10. You will grow so much as a person.
The people you were friends with in high school won’t necessarily be your friends after your undergrad and you know what? That’s okay. Sometimes you grow apart. Sometimes you grow together. You won’t see each other as often, but you’ll find that the ones who want to stick around will be there. You will find that things that bothered you in the past don’t anymore. Or vice versa. You may find new things to be annoyed by. Your opinions will change. You will argue with facts and statistics. You will compare prices between items and between time periods. You will learn to manage your money. You will learn that the person you thought you were going to marry in high school doesn’t compare to the person you’re with now. Or you will learn that dating doesn’t always mean you’re going to be with that person forever. Sometimes it doesn’t even mean you’re going to be with them for more than one date. And at the end of the day, you shouldn’t need to always be with someone because the most important person in your life is you. Sometimes it’s okay to be selfish. Sometimes you will need days to be alone in your room with a bottle of wine, a box of pizza, and Netflix. You are changing but you are still you. And that person is wonderful and has so much more to learn.
If I had a gif to describe my life, it would be the one above. While the world is engaged in stressful, or exciting, or happy, or sad, or emotional occurrences… I am Squidward… looking dissatisfied at the environment around me, not flinching at the busy surroundings.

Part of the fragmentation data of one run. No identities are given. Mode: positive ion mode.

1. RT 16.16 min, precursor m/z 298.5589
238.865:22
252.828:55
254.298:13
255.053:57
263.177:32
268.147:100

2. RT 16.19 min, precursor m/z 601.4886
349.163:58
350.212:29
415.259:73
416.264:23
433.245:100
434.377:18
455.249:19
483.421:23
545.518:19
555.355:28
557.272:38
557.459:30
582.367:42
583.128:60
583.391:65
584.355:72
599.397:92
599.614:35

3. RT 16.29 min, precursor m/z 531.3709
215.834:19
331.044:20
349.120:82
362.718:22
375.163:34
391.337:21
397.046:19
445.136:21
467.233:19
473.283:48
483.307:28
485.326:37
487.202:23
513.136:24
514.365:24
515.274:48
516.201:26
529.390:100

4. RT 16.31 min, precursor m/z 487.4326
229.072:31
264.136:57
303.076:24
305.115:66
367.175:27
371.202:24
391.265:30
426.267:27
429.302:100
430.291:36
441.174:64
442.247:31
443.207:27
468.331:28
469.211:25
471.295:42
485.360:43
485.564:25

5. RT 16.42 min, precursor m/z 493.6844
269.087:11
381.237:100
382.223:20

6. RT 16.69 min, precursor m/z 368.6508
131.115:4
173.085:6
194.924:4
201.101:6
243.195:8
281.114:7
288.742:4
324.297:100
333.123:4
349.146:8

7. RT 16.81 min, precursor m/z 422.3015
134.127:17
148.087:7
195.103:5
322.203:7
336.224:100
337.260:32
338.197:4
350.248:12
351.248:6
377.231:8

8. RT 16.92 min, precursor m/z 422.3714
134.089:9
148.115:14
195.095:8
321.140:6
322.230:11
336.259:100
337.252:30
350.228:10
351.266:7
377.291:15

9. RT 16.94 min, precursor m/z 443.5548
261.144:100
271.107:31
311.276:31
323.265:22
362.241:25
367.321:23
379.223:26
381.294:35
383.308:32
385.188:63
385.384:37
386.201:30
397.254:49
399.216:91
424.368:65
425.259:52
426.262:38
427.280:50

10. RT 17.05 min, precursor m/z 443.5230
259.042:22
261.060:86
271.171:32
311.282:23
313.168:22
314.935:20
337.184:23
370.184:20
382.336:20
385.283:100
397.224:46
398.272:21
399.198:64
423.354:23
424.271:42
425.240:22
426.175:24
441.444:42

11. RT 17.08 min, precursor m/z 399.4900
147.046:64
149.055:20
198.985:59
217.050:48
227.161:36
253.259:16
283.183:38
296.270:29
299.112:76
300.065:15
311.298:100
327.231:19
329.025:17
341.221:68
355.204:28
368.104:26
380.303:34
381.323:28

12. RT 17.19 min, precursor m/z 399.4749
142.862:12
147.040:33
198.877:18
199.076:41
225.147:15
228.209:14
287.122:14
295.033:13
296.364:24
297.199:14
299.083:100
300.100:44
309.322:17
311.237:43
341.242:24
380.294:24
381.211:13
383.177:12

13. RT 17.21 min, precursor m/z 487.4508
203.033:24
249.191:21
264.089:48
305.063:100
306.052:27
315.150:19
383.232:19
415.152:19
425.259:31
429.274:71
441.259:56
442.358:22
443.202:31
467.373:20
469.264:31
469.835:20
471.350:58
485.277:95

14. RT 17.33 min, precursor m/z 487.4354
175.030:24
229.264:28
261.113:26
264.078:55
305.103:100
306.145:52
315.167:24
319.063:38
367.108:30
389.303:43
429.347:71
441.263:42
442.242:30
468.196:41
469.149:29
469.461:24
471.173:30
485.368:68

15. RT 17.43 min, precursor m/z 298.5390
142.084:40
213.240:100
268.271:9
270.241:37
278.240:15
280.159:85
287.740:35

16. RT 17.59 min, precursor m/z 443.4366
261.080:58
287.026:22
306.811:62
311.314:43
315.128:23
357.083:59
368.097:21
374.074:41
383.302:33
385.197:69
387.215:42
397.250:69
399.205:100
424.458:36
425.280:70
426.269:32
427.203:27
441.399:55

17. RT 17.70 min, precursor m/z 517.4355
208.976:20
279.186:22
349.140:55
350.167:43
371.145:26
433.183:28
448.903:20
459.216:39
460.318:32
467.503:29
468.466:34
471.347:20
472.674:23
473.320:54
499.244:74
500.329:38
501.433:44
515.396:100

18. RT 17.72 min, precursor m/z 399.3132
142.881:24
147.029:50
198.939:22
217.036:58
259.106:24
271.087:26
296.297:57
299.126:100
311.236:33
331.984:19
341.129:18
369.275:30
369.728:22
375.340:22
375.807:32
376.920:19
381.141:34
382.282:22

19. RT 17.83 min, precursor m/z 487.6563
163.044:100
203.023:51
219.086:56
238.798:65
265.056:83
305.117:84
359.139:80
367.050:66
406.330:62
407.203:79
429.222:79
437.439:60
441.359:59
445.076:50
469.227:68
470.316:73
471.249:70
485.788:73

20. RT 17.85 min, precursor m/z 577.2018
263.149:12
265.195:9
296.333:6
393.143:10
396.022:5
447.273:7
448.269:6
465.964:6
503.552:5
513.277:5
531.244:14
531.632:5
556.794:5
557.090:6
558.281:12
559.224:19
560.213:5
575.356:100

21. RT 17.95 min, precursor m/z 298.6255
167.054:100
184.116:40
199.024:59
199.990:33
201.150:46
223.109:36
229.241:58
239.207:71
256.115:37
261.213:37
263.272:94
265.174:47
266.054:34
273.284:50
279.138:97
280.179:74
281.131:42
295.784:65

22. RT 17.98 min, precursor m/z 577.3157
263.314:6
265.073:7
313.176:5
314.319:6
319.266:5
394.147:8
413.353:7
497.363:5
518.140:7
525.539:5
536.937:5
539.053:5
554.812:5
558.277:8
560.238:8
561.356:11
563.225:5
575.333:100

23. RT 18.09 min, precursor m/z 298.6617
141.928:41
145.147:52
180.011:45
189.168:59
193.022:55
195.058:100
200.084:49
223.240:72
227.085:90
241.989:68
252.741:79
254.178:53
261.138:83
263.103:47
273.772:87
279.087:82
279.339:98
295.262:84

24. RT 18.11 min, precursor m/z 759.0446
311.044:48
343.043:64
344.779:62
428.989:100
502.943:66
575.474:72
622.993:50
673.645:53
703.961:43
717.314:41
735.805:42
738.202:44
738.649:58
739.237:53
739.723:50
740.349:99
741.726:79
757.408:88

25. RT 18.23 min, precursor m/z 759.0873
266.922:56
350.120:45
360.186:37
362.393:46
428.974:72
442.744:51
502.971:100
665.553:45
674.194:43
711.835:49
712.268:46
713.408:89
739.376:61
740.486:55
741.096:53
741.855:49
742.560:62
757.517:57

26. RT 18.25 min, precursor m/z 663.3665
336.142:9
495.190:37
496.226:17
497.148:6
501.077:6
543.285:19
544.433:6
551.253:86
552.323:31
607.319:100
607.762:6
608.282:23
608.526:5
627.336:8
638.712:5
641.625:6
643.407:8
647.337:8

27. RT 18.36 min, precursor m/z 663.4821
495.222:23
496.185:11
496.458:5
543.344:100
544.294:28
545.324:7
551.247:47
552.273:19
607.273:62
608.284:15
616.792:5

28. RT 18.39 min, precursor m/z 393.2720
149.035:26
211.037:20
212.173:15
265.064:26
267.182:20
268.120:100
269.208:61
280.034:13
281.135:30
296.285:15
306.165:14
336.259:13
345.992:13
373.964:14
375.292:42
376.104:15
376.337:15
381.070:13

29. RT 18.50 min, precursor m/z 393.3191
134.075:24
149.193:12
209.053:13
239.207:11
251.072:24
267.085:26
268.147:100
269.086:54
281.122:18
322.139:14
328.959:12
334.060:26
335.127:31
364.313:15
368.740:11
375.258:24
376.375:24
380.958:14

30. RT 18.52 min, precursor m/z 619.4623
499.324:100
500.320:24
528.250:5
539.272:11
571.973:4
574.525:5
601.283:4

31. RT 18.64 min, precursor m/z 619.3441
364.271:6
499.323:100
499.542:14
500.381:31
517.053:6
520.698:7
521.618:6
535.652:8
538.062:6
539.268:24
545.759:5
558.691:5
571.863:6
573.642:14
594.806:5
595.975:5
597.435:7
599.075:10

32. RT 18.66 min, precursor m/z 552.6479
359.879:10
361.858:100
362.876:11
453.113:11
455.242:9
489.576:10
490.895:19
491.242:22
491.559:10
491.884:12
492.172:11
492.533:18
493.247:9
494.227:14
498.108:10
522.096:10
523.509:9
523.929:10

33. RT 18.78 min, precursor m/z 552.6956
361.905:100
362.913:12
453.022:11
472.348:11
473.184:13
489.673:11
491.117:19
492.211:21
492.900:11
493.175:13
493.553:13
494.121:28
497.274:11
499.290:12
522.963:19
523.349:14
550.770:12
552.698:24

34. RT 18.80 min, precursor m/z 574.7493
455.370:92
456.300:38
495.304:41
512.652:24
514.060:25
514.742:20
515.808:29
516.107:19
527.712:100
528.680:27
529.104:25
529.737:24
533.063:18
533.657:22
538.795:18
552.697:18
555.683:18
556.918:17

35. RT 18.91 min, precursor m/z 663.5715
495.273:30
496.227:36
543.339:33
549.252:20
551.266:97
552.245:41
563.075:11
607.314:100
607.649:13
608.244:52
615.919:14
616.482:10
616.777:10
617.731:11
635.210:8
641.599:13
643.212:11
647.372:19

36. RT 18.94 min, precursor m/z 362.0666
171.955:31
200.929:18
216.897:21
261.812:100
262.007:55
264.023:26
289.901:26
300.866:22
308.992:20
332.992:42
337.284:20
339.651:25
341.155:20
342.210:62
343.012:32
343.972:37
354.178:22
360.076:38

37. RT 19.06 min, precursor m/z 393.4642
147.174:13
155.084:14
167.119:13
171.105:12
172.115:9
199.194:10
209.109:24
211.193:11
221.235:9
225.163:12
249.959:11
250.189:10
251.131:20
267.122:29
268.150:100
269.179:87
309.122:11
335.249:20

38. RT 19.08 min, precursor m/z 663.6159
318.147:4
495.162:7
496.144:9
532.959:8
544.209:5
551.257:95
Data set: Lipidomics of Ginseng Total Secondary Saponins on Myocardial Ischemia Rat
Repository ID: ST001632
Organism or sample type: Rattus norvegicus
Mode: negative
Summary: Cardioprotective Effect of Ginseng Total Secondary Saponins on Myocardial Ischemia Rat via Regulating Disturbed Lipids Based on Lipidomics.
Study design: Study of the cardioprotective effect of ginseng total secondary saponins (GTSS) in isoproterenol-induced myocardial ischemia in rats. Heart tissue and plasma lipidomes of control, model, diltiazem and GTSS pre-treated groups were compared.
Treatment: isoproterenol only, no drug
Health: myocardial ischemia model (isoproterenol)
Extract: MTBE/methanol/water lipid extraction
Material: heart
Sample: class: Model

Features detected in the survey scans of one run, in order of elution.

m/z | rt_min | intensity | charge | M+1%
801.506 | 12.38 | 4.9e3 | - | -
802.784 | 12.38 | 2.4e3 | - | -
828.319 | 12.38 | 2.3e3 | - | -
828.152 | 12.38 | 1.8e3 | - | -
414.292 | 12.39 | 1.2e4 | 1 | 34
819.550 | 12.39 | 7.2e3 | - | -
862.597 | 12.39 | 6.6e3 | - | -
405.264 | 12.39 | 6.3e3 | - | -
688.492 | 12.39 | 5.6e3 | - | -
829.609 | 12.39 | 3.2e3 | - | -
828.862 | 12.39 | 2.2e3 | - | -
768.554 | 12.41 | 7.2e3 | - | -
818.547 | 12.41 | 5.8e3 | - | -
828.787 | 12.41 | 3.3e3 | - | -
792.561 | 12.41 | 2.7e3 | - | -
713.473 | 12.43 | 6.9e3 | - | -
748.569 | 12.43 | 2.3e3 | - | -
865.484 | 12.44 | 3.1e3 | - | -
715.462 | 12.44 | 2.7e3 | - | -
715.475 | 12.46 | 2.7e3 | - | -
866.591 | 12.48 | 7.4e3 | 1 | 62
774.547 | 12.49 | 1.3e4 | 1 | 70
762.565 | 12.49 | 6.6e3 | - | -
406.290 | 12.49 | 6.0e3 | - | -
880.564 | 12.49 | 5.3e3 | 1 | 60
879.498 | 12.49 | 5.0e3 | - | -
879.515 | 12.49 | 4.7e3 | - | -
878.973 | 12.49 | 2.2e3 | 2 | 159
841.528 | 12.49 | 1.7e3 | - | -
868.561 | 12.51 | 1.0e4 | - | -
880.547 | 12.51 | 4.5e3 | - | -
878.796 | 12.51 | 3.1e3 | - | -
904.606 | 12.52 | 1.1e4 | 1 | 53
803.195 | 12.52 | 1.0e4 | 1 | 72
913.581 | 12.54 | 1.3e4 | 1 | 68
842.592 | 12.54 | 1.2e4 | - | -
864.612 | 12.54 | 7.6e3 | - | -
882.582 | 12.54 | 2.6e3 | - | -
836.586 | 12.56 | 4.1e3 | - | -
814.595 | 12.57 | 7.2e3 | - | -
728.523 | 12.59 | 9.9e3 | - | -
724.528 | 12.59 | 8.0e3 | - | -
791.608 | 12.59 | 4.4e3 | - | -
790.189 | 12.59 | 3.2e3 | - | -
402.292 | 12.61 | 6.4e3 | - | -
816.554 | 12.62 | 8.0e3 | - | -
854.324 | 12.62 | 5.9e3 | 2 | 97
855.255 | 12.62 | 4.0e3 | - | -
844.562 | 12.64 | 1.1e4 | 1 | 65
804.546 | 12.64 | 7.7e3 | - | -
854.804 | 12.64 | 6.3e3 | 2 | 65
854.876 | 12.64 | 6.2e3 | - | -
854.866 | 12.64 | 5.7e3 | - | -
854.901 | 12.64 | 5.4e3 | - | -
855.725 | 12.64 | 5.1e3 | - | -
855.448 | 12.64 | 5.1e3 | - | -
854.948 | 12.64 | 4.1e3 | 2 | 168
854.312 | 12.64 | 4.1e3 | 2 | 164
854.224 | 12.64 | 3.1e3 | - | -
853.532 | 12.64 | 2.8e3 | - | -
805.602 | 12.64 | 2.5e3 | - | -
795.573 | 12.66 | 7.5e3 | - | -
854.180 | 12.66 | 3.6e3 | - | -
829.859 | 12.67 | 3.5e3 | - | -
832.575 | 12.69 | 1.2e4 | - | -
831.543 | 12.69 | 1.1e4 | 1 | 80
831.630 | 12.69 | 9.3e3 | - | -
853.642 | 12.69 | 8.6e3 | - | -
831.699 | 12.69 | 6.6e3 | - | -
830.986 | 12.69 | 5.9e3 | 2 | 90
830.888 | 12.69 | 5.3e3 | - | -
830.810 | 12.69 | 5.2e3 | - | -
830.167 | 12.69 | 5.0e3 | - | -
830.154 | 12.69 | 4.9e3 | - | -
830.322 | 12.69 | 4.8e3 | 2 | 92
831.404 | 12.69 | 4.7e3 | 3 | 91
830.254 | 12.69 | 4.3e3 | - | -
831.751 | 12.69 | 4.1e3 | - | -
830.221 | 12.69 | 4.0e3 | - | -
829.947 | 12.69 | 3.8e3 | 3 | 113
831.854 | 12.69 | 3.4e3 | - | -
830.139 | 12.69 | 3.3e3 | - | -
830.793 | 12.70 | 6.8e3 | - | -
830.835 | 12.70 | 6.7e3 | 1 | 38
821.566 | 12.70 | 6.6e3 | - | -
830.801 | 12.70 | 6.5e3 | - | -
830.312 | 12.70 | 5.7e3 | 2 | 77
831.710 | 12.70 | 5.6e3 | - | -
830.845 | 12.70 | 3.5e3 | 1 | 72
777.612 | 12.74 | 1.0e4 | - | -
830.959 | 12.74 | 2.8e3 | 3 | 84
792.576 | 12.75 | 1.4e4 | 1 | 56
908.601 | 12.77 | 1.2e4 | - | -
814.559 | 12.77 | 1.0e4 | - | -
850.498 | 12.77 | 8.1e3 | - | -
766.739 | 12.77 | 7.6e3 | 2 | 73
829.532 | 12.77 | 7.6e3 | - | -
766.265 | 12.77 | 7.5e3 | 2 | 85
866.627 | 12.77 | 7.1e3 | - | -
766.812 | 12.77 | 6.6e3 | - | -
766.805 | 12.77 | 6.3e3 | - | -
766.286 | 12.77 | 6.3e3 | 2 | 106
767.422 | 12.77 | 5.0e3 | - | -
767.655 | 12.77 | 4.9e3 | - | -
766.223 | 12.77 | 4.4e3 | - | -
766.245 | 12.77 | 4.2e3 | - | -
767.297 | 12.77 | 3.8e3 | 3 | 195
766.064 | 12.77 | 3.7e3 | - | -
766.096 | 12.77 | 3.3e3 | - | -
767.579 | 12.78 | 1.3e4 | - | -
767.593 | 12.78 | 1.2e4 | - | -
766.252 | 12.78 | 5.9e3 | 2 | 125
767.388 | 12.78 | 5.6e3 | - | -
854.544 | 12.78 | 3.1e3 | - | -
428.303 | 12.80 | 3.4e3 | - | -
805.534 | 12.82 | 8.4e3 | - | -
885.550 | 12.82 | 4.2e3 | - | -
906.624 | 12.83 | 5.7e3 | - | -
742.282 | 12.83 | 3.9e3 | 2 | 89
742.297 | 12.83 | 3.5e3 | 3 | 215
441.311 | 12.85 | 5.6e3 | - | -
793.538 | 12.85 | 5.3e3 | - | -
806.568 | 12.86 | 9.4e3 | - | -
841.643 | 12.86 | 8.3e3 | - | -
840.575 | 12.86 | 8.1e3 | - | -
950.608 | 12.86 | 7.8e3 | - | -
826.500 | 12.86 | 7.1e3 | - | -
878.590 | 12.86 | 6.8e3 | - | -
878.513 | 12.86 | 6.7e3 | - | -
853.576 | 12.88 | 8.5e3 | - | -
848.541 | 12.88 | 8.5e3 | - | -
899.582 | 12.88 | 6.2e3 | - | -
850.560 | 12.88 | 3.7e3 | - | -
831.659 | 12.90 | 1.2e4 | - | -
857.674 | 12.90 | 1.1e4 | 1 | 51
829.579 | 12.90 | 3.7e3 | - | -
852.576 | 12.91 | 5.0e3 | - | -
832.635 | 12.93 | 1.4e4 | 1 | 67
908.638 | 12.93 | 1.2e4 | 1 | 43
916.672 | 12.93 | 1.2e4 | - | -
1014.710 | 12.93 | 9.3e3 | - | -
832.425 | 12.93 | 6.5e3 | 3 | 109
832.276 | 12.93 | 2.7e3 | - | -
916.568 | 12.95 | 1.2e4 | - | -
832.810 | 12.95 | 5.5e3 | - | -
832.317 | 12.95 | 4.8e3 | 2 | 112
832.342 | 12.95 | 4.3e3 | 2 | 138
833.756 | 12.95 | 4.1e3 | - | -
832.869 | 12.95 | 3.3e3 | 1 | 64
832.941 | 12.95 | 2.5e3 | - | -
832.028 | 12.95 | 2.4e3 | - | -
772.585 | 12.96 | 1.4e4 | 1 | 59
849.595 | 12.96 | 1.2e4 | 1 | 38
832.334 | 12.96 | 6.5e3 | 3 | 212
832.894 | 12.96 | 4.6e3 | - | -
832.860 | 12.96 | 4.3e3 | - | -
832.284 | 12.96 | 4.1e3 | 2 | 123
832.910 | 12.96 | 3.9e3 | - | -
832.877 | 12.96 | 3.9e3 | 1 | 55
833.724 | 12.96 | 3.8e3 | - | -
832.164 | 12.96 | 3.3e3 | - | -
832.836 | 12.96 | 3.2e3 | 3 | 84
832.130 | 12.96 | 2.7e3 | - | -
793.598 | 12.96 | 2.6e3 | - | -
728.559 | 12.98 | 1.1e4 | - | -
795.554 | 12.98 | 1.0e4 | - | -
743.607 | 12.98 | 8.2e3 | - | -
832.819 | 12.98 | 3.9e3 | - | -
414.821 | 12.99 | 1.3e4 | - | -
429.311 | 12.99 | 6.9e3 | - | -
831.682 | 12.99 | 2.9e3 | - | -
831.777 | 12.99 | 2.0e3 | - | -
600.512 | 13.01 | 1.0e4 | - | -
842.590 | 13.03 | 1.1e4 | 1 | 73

It’s getting to that point where it is the end of the semester.
The end of a year.
Another year closer to being pushed off the edge of the mountain of life where I have to actually decide what I am going to do with my life.
I know I’m not alone when I say that whoever said that high school prepares you for university is a liar. I’m sorry… but that is NOT the case. Not always anyways.
In high school, I’m not gonna lie… I was the kid with like, a 94 average at graduation (damn you, English… I could’ve had a 96). Now… I rejoice if I get a 70.
Not all my marks are bad. Now that I have gotten into the groove of how to study in university and found a program I am in love with, I can breathe a little.
Key word: a little.
It’s not even that the courses you take are necessarily difficult… the work load is honestly enough to make you go mad. Some days, it feels like profs assign you so much work simultaneously that you can’t help but wonder if they all get together and drink high class tea and plan to make everything due at the same time to see who will make it or break it and will result in multiple students dropping out of university but who cares because the university already has their money and the profs will be getting paid and *exhale* .
See what happens? In the stress of the situation, I forget to breathe sometimes. But as I now struggle with anxiety, I need to remember to breathe – slowly and deeply.
So to quickly recap: The work load in school can make you go mad and high school lied.